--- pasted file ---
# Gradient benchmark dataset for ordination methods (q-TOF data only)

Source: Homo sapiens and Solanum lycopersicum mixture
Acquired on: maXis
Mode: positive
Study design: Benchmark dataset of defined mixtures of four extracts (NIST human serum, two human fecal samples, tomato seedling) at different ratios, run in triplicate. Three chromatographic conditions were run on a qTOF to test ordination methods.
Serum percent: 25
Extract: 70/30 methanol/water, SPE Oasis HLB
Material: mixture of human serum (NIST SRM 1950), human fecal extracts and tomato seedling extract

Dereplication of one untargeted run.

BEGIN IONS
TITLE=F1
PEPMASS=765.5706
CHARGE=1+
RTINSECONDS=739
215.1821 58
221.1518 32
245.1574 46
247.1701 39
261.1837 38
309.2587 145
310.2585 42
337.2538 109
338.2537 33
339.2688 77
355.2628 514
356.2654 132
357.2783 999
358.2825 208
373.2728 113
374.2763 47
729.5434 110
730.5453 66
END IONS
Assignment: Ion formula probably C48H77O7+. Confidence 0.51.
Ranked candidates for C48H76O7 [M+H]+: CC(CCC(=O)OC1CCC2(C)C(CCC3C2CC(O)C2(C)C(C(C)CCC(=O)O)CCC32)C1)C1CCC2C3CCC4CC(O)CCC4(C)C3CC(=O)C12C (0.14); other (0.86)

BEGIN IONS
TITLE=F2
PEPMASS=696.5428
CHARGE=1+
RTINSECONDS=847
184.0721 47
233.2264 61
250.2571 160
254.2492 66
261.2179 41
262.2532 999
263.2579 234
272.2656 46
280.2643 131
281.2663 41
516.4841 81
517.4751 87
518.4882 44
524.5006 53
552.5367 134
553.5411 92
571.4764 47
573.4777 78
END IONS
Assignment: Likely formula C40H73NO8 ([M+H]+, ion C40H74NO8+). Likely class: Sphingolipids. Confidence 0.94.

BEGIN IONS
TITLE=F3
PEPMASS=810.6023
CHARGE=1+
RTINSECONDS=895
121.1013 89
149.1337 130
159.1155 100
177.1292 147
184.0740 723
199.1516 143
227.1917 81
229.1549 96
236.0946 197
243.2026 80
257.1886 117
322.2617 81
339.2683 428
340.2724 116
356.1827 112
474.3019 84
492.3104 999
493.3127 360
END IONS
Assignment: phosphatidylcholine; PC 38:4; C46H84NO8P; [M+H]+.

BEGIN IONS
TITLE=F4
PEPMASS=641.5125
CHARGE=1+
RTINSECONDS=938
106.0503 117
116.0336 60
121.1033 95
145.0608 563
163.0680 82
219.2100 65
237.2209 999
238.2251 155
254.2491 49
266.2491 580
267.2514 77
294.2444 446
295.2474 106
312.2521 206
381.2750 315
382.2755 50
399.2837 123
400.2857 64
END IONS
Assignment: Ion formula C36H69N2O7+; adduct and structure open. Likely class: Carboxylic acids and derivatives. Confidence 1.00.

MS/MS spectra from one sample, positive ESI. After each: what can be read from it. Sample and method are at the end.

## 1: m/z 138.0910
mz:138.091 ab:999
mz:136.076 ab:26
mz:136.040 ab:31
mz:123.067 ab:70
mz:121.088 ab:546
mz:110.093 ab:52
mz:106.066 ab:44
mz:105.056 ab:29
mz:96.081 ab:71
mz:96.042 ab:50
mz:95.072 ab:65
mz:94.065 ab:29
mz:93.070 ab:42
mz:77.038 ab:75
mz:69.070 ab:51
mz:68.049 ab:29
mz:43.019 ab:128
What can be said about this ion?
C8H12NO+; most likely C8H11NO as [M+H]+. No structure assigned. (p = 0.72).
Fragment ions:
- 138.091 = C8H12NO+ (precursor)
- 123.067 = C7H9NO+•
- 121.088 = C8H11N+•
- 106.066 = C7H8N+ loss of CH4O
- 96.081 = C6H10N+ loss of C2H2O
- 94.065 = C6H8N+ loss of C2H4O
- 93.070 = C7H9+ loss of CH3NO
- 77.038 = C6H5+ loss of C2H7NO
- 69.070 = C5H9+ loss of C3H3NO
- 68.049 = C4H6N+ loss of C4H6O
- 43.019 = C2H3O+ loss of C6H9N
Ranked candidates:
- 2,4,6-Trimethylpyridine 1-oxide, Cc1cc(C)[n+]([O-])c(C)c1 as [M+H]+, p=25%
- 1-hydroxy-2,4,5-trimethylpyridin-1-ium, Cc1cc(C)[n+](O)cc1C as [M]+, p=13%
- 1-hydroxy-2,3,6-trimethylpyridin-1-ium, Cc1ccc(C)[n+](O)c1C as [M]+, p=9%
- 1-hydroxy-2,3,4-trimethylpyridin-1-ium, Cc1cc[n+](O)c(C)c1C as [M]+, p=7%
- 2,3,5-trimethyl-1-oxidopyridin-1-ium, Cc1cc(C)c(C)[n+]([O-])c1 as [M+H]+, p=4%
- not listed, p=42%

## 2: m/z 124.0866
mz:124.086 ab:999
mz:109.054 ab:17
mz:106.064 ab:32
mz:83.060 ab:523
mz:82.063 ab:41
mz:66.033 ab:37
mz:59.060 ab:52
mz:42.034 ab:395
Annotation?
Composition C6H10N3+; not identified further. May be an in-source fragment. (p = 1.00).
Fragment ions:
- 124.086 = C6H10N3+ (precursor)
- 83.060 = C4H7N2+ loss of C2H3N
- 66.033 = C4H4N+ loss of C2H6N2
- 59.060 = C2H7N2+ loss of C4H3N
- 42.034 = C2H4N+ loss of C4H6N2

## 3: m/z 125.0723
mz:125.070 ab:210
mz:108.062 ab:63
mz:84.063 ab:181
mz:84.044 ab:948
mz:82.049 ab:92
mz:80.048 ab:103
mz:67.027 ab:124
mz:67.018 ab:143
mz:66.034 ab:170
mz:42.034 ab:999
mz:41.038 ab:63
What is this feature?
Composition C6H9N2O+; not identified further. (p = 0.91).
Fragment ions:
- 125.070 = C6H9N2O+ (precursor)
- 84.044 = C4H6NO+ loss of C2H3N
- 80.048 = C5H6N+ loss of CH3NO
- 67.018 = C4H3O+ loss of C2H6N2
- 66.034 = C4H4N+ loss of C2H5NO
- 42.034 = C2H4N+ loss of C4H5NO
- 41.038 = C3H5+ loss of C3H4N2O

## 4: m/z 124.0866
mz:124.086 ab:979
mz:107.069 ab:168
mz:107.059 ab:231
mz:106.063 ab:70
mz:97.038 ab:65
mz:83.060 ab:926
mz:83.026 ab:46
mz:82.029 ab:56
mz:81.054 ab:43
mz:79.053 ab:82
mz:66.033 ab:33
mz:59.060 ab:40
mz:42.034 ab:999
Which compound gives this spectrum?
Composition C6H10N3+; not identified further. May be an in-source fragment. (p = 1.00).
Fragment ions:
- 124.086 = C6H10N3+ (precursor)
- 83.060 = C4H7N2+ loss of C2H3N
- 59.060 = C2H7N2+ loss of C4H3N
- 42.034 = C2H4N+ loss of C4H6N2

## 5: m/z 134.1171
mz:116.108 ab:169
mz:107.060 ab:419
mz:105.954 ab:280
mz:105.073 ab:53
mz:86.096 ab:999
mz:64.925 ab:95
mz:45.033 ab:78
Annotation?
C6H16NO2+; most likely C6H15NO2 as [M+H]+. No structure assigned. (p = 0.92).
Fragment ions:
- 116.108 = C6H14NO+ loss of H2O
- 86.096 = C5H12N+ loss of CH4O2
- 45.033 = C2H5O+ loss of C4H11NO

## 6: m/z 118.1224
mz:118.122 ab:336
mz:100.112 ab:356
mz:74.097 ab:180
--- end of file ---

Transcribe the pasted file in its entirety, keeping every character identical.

# Gradient benchmark dataset for ordination methods (q-TOF data only)

Source: Homo sapiens and Solanum lycopersicum mixture
Acquired on: maXis
Mode: positive
Study design: Benchmark dataset of defined mixtures of four extracts (NIST human serum, two human fecal samples, tomato seedling) at different ratios, run in triplicate. Three chromatographic conditions were run on a qTOF to test ordination methods.
Serum percent: 25
Extract: 70/30 methanol/water, SPE Oasis HLB
Material: mixture of human serum (NIST SRM 1950), human fecal extracts and tomato seedling extract

Dereplication of one untargeted run.

BEGIN IONS
TITLE=F1
PEPMASS=765.5706
CHARGE=1+
RTINSECONDS=739
215.1821 58
221.1518 32
245.1574 46
247.1701 39
261.1837 38
309.2587 145
310.2585 42
337.2538 109
338.2537 33
339.2688 77
355.2628 514
356.2654 132
357.2783 999
358.2825 208
373.2728 113
374.2763 47
729.5434 110
730.5453 66
END IONS
Assignment: Ion formula probably C48H77O7+. Confidence 0.51.
Ranked candidates for C48H76O7 [M+H]+: CC(CCC(=O)OC1CCC2(C)C(CCC3C2CC(O)C2(C)C(C(C)CCC(=O)O)CCC32)C1)C1CCC2C3CCC4CC(O)CCC4(C)C3CC(=O)C12C (0.14); other (0.86)

BEGIN IONS
TITLE=F2
PEPMASS=696.5428
CHARGE=1+
RTINSECONDS=847
184.0721 47
233.2264 61
250.2571 160
254.2492 66
261.2179 41
262.2532 999
263.2579 234
272.2656 46
280.2643 131
281.2663 41
516.4841 81
517.4751 87
518.4882 44
524.5006 53
552.5367 134
553.5411 92
571.4764 47
573.4777 78
END IONS
Assignment: Likely formula C40H73NO8 ([M+H]+, ion C40H74NO8+). Likely class: Sphingolipids. Confidence 0.94.

BEGIN IONS
TITLE=F3
PEPMASS=810.6023
CHARGE=1+
RTINSECONDS=895
121.1013 89
149.1337 130
159.1155 100
177.1292 147
184.0740 723
199.1516 143
227.1917 81
229.1549 96
236.0946 197
243.2026 80
257.1886 117
322.2617 81
339.2683 428
340.2724 116
356.1827 112
474.3019 84
492.3104 999
493.3127 360
END IONS
Assignment: phosphatidylcholine; PC 38:4; C46H84NO8P; [M+H]+.

BEGIN IONS
TITLE=F4
PEPMASS=641.5125
CHARGE=1+
RTINSECONDS=938
106.0503 117
116.0336 60
121.1033 95
145.0608 563
163.0680 82
219.2100 65
237.2209 999
238.2251 155
254.2491 49
266.2491 580
267.2514 77
294.2444 446
295.2474 106
312.2521 206
381.2750 315
382.2755 50
399.2837 123
400.2857 64
END IONS
Assignment: Ion formula C36H69N2O7+; adduct and structure open. Likely class: Carboxylic acids and derivatives. Confidence 1.00.

MS/MS spectra from one sample, positive ESI. After each: what can be read from it. Sample and method are at the end.

## 1: m/z 138.0910
mz:138.091 ab:999
mz:136.076 ab:26
mz:136.040 ab:31
mz:123.067 ab:70
mz:121.088 ab:546
mz:110.093 ab:52
mz:106.066 ab:44
mz:105.056 ab:29
mz:96.081 ab:71
mz:96.042 ab:50
mz:95.072 ab:65
mz:94.065 ab:29
mz:93.070 ab:42
mz:77.038 ab:75
mz:69.070 ab:51
mz:68.049 ab:29
mz:43.019 ab:128
What can be said about this ion?
C8H12NO+; most likely C8H11NO as [M+H]+. No structure assigned. (p = 0.72).
Fragment ions:
- 138.091 = C8H12NO+ (precursor)
- 123.067 = C7H9NO+•
- 121.088 = C8H11N+•
- 106.066 = C7H8N+ loss of CH4O
- 96.081 = C6H10N+ loss of C2H2O
- 94.065 = C6H8N+ loss of C2H4O
- 93.070 = C7H9+ loss of CH3NO
- 77.038 = C6H5+ loss of C2H7NO
- 69.070 = C5H9+ loss of C3H3NO
- 68.049 = C4H6N+ loss of C4H6O
- 43.019 = C2H3O+ loss of C6H9N
Ranked candidates:
- 2,4,6-Trimethylpyridine 1-oxide, Cc1cc(C)[n+]([O-])c(C)c1 as [M+H]+, p=25%
- 1-hydroxy-2,4,5-trimethylpyridin-1-ium, Cc1cc(C)[n+](O)cc1C as [M]+, p=13%
- 1-hydroxy-2,3,6-trimethylpyridin-1-ium, Cc1ccc(C)[n+](O)c1C as [M]+, p=9%
- 1-hydroxy-2,3,4-trimethylpyridin-1-ium, Cc1cc[n+](O)c(C)c1C as [M]+, p=7%
- 2,3,5-trimethyl-1-oxidopyridin-1-ium, Cc1cc(C)c(C)[n+]([O-])c1 as [M+H]+, p=4%
- not listed, p=42%

## 2: m/z 124.0866
mz:124.086 ab:999
mz:109.054 ab:17
mz:106.064 ab:32
mz:83.060 ab:523
mz:82.063 ab:41
mz:66.033 ab:37
mz:59.060 ab:52
mz:42.034 ab:395
Annotation?
Composition C6H10N3+; not identified further. May be an in-source fragment. (p = 1.00).
Fragment ions:
- 124.086 = C6H10N3+ (precursor)
- 83.060 = C4H7N2+ loss of C2H3N
- 66.033 = C4H4N+ loss of C2H6N2
- 59.060 = C2H7N2+ loss of C4H3N
- 42.034 = C2H4N+ loss of C4H6N2

## 3: m/z 125.0723
mz:125.070 ab:210
mz:108.062 ab:63
mz:84.063 ab:181
mz:84.044 ab:948
mz:82.049 ab:92
mz:80.048 ab:103
mz:67.027 ab:124
mz:67.018 ab:143
mz:66.034 ab:170
mz:42.034 ab:999
mz:41.038 ab:63
What is this feature?
Composition C6H9N2O+; not identified further. (p = 0.91).
Fragment ions:
- 125.070 = C6H9N2O+ (precursor)
- 84.044 = C4H6NO+ loss of C2H3N
- 80.048 = C5H6N+ loss of CH3NO
- 67.018 = C4H3O+ loss of C2H6N2
- 66.034 = C4H4N+ loss of C2H5NO
- 42.034 = C2H4N+ loss of C4H5NO
- 41.038 = C3H5+ loss of C3H4N2O

## 4: m/z 124.0866
mz:124.086 ab:979
mz:107.069 ab:168
mz:107.059 ab:231
mz:106.063 ab:70
mz:97.038 ab:65
mz:83.060 ab:926
mz:83.026 ab:46
mz:82.029 ab:56
mz:81.054 ab:43
mz:79.053 ab:82
mz:66.033 ab:33
mz:59.060 ab:40
mz:42.034 ab:999
Which compound gives this spectrum?
Composition C6H10N3+; not identified further. May be an in-source fragment. (p = 1.00).
Fragment ions:
- 124.086 = C6H10N3+ (precursor)
- 83.060 = C4H7N2+ loss of C2H3N
- 59.060 = C2H7N2+ loss of C4H3N
- 42.034 = C2H4N+ loss of C4H6N2

## 5: m/z 134.1171
mz:116.108 ab:169
mz:107.060 ab:419
mz:105.954 ab:280
mz:105.073 ab:53
mz:86.096 ab:999
mz:64.925 ab:95
mz:45.033 ab:78
Annotation?
C6H16NO2+; most likely C6H15NO2 as [M+H]+. No structure assigned. (p = 0.92).
Fragment ions:
- 116.108 = C6H14NO+ loss of H2O
- 86.096 = C5H12N+ loss of CH4O2
- 45.033 = C2H5O+ loss of C4H11NO

## 6: m/z 118.1224
mz:118.122 ab:336
mz:100.112 ab:356
mz:74.097 ab:180